Of Despots and Dynasties
Clan democracies happy with centralisation of power
Prime Minister Narendra Modi at a rally in Dharampur, Gujarat in December 2017, referred to a statement by Congress leader Mani Shankar Aiyar wherein he claimed that Aiyar had compared the Congress party to the Mughal dynasty. Quoting him, the Prime Minister said, “…Shriman Mani Shankar Aiyar e aaje kahyu chhe, ke Jahangir ki jagah jab shahjahan aaye, kya tab election hua tha?"
Both, Mani Shankar Aiyar and Narendra Modi displayed their ignorance of history. Aiyar who equated the Congress succession with Mughal succession was self-pejorative. Modi, who was minted in a RSS shakha, and has an entirely different understanding of history pounced on it and turned it into an issue. Aurangzeb is the poster boy for Hindu hate mongering and this analogy by Aiyar was entirely impolitic.
But Rahul Gandhi is no Aurangzeb. For the record Aurangzeb had to wage wars on his siblings and even the Imperial Army to become Emperor. He was a proven general much before he became a claimant to the throne. To be like Aurangzeb also means to be accomplished and with a successful track record.
Unfortunately Modi is more like the Aurangzeb we know. He reduced Golconda by bribing the commander of the gate, like we saw recently in states like Goa, Manipur and even Gujarat. He built an empire that was only second in size to emperor Ashoka’s. But when he died he left an empire that just crumbled.
But there can be little disputing that the Congress is a dynastic party. Its High Command meets every morning across the family dining table at 10 Janpath. The rest of the grand edifice of dozens of PCC’s, AICC, Working Committee is now just a façade. The dining table is the most important platform in the Congress Party and the way to it is through the kitchen. Ask Pratibha Patil. She literally cooked her way into history.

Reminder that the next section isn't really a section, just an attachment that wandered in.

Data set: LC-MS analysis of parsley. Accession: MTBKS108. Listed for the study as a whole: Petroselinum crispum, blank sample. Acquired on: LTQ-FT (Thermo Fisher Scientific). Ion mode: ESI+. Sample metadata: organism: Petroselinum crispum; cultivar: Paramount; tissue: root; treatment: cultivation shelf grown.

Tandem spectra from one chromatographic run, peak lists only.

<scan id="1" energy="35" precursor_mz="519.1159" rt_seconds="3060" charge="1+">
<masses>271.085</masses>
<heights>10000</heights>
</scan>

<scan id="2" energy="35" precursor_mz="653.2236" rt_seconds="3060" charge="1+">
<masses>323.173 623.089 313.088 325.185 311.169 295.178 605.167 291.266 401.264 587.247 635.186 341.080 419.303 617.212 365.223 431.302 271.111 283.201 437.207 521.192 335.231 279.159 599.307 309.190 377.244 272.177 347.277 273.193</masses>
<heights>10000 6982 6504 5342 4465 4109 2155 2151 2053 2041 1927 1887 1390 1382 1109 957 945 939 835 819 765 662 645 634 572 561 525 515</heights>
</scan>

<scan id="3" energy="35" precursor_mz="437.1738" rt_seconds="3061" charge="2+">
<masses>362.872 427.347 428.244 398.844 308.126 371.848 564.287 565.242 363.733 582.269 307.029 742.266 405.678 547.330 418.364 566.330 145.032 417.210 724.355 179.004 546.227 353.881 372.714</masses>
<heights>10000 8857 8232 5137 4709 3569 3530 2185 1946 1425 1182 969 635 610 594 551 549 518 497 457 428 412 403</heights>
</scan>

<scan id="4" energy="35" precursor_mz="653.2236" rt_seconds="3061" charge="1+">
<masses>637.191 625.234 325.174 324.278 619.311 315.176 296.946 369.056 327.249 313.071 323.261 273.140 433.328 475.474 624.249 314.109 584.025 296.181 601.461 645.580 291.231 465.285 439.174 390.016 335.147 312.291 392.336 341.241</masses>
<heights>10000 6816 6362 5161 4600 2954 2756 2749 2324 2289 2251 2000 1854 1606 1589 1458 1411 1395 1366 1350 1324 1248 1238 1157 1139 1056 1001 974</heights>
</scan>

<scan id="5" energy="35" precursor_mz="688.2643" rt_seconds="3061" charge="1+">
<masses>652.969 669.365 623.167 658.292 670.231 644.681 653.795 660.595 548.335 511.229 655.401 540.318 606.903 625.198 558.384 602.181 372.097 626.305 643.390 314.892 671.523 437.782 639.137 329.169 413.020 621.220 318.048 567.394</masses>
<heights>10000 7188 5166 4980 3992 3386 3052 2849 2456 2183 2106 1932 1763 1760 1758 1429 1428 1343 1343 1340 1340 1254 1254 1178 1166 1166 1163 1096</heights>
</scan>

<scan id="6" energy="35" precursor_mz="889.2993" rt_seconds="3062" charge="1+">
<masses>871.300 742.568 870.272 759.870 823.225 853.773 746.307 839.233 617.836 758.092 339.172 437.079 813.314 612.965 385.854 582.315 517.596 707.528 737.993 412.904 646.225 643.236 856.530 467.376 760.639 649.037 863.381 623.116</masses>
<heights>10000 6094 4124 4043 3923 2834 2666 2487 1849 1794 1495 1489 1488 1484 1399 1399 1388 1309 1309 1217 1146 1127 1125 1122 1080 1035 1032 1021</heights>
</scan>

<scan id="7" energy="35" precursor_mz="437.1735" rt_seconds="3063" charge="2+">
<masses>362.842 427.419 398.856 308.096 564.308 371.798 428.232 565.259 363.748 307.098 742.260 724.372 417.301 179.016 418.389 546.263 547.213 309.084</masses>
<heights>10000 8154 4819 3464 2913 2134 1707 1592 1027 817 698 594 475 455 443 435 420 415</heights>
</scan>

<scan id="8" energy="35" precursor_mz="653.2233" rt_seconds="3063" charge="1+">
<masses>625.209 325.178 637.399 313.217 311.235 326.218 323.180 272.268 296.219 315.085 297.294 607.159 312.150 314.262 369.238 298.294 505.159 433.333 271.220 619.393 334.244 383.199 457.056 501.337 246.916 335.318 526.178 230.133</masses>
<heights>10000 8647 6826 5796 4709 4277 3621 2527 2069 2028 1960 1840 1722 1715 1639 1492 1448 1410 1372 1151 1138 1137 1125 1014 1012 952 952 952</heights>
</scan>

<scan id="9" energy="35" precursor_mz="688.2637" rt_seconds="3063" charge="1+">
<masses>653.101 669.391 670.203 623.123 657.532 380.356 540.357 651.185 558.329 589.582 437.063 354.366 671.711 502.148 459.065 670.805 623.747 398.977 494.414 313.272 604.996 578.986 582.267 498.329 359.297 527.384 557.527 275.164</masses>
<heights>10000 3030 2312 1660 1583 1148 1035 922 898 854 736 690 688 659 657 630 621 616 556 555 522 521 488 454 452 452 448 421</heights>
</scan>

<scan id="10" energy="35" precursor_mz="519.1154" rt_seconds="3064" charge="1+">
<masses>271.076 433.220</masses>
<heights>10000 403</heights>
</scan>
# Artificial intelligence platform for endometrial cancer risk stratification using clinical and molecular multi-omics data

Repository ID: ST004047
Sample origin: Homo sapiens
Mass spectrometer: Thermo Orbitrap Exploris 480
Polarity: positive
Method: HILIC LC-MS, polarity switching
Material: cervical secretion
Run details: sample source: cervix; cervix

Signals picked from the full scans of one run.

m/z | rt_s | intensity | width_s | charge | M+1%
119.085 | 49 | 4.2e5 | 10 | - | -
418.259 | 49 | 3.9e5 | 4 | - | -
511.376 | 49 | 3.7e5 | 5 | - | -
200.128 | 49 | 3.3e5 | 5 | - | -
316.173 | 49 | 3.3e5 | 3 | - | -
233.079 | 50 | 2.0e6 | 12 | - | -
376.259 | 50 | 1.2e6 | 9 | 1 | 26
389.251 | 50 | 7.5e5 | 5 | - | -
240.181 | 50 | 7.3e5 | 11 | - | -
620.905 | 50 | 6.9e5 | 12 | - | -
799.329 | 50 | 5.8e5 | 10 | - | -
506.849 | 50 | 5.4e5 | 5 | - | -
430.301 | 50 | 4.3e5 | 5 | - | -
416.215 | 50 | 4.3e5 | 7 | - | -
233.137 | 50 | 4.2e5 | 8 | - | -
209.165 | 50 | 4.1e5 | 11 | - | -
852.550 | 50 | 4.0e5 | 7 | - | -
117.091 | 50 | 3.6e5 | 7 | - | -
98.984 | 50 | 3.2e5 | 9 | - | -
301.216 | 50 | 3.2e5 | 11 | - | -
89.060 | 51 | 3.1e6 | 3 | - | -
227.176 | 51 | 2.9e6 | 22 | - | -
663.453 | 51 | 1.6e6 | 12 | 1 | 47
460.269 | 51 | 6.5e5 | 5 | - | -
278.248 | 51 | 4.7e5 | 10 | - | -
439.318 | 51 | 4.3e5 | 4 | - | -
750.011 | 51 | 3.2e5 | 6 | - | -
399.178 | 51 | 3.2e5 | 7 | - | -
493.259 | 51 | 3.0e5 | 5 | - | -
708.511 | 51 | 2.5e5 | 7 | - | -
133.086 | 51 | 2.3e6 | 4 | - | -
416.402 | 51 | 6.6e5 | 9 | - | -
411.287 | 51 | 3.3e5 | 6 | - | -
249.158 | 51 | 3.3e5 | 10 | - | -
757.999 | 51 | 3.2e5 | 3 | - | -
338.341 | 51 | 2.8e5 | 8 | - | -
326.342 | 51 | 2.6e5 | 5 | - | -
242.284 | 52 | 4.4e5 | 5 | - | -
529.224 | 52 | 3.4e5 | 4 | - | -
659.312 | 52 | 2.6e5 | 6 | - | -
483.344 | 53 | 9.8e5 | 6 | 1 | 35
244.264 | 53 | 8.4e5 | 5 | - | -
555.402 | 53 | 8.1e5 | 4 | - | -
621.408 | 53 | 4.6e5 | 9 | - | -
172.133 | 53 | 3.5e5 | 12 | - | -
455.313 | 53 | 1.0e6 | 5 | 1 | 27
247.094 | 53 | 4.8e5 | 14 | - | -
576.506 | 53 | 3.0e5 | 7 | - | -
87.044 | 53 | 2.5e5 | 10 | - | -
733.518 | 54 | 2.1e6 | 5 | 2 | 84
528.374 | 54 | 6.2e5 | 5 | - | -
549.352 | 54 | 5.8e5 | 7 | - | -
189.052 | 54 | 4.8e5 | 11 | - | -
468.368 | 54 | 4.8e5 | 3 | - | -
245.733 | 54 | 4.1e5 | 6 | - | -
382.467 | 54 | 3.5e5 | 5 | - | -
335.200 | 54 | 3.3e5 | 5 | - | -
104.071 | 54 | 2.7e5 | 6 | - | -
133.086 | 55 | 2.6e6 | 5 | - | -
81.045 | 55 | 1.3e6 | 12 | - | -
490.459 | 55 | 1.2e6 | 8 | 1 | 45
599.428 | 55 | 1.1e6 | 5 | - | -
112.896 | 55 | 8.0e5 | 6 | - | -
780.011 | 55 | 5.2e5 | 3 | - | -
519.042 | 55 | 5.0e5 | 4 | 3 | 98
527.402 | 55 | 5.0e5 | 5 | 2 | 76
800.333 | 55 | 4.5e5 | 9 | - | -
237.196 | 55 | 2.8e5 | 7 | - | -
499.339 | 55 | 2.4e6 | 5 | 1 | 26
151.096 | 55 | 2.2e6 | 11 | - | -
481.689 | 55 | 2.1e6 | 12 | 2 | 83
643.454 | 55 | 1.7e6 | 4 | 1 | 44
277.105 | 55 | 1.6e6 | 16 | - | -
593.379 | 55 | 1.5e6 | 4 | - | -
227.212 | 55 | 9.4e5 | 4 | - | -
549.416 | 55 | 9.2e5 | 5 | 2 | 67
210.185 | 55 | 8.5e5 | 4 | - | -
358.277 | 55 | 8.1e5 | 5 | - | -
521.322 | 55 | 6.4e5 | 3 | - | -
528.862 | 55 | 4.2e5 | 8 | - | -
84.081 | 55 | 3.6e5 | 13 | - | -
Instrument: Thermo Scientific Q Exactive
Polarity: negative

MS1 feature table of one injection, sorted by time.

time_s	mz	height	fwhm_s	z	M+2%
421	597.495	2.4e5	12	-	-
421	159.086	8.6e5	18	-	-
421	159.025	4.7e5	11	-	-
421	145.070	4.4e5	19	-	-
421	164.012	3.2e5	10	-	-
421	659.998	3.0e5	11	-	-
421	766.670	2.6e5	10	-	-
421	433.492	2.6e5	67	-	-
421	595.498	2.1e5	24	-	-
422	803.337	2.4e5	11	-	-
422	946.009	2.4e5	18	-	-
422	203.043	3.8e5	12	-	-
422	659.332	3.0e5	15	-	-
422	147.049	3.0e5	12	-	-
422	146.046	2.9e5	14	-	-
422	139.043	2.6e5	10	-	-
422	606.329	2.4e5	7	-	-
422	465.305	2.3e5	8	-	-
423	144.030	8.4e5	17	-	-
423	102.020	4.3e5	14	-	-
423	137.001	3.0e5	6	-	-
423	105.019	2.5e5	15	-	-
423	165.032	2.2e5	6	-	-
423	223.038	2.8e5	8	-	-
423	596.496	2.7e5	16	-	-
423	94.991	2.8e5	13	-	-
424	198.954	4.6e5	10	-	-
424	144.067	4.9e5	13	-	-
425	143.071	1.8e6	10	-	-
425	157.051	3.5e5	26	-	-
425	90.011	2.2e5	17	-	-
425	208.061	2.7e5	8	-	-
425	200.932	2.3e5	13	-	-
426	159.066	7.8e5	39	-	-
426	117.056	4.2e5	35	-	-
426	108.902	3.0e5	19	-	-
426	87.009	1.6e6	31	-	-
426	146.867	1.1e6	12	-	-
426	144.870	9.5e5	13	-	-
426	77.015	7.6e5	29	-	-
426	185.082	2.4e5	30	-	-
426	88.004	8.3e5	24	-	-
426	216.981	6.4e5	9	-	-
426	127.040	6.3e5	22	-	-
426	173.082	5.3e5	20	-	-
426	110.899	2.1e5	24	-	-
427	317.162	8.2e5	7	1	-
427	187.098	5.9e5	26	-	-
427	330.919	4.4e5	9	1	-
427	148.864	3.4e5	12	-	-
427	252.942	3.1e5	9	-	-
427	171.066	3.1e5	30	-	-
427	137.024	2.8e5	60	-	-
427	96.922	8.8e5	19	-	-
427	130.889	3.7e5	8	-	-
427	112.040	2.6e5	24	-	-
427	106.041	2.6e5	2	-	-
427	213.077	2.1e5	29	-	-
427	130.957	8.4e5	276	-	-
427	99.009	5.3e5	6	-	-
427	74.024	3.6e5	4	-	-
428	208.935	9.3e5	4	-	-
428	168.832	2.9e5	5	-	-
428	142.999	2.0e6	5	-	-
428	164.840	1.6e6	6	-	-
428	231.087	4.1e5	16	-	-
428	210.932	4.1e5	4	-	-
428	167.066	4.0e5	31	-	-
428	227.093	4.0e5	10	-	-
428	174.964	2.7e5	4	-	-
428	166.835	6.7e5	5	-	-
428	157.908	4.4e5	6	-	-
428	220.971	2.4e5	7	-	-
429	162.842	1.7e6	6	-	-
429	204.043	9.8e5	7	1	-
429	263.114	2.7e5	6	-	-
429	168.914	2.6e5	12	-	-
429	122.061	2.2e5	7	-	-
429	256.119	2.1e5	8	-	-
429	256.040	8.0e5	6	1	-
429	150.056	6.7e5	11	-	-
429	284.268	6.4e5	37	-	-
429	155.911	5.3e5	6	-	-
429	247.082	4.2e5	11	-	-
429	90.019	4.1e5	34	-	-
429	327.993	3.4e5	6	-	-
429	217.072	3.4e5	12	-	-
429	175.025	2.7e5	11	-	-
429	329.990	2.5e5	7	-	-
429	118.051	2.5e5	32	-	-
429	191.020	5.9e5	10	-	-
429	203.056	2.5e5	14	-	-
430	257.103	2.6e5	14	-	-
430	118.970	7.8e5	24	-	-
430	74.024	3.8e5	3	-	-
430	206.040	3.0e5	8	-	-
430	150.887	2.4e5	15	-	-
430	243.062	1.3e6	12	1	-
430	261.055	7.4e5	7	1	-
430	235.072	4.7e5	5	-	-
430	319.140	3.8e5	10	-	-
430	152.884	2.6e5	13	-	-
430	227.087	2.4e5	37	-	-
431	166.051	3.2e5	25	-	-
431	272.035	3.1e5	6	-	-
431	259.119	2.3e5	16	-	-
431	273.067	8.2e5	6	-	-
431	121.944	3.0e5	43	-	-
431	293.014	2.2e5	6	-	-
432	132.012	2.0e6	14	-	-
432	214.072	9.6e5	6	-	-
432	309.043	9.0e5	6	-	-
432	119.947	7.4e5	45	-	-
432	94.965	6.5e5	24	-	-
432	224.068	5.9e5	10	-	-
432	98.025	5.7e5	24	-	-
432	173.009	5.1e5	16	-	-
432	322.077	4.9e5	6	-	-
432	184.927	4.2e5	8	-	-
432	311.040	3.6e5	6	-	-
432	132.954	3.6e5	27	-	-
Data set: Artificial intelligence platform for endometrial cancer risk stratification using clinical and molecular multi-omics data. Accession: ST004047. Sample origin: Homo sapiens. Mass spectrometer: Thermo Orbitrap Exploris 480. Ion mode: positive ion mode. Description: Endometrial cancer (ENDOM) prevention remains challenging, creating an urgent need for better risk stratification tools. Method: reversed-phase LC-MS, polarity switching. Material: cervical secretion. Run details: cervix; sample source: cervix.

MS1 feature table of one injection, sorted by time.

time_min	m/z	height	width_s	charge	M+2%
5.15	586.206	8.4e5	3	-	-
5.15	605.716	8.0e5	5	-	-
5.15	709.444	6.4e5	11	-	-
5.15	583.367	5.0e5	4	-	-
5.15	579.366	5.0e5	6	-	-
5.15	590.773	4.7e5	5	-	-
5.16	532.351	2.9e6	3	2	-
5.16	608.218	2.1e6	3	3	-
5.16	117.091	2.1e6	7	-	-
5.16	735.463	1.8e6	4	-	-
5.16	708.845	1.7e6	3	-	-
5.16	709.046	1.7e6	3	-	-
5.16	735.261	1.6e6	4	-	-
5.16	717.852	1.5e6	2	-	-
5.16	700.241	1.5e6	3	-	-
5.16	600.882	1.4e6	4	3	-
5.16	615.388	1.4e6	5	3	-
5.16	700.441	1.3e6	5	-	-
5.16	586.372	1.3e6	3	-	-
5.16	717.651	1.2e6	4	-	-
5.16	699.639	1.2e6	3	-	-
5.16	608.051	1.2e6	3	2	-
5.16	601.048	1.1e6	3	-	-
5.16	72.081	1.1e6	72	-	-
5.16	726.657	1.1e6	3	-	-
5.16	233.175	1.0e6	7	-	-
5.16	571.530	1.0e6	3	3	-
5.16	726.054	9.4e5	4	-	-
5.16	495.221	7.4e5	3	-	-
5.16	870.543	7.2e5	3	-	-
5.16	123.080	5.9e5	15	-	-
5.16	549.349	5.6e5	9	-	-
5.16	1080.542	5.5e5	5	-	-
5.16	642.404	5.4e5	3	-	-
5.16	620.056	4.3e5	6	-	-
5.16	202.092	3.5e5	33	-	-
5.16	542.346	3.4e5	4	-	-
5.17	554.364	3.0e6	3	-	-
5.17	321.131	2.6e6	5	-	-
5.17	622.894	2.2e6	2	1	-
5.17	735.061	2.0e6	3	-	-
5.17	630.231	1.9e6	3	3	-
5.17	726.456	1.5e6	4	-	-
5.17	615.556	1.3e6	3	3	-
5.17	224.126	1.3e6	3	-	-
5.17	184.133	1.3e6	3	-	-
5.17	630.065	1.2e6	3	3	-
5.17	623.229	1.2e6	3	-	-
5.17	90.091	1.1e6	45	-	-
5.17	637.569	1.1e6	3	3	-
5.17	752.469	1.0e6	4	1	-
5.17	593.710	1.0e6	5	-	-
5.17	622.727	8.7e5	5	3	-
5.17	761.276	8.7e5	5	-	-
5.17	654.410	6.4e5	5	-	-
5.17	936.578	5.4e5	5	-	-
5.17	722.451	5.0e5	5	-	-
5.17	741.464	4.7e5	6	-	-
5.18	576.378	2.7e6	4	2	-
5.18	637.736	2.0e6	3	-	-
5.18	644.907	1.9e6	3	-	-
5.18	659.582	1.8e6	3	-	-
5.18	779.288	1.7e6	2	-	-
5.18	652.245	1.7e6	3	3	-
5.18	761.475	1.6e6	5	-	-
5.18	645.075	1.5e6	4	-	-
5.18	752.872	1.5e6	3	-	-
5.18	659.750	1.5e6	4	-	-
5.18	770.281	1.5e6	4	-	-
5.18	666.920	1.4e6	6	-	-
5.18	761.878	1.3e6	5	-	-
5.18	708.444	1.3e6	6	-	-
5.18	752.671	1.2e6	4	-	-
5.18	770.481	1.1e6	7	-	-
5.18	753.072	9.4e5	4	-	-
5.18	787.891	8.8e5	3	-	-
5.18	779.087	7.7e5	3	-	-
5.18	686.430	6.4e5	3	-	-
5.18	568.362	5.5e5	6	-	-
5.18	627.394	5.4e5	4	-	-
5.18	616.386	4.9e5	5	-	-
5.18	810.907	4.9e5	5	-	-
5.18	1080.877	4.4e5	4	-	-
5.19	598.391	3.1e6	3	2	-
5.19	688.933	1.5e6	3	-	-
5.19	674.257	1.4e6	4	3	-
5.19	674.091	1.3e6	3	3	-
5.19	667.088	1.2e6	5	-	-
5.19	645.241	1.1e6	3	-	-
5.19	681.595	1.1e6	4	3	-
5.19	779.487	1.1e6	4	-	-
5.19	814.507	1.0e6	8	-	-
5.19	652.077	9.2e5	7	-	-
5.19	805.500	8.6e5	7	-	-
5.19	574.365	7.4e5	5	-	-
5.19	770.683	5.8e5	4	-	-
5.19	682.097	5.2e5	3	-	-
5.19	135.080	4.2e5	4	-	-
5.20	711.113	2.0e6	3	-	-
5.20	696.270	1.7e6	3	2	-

For a man like Rahul Gandhi, who claims a liberal western education at Harvard and Cambridge, the idea of a dynasty in a western style democracy should be jarring. Speaking to a PIO gathering at Singapore, an embarrassed Rahul Gandhi tried to answer that by rather lamely suggesting that it was the prevalent way of doing things in India. But it is wrong. It is the root of all our troubles.
Unfortunately Gandhi chose to also illustrate it with Abhishek Bachchan, a failed actor turned kabaddi entrepreneur. He also referred to the Ambani’s, which might be more appropriate given that Reliance is actually owned by several hundred corporate entities that are “committed to act in concert" with Mukesh Ambani. The Congress Party’s many levels are chosen to act in concert with the family. It is democratic, but they act in concert. Make out what you will of that?
Except for the CPM and the BJP, every political party in India has a dynastic line of succession or more aptly inheritance. Some have more than one.
The DMK of Karunanidhi has three, each from a different wife. Primogeniture doesn’t apply here, to that extent it is democratic. Stalin who is the second wife’s son, is younger than rival claimant Alagiri who is by the first wife. The MP, Kanimozhi, is the third wife’s daughter. Mulayam Singh Yadav has two, Akhilesh and the children of the second wife. Inner party democracy in such parties is restricted to the palace intrigues for succession.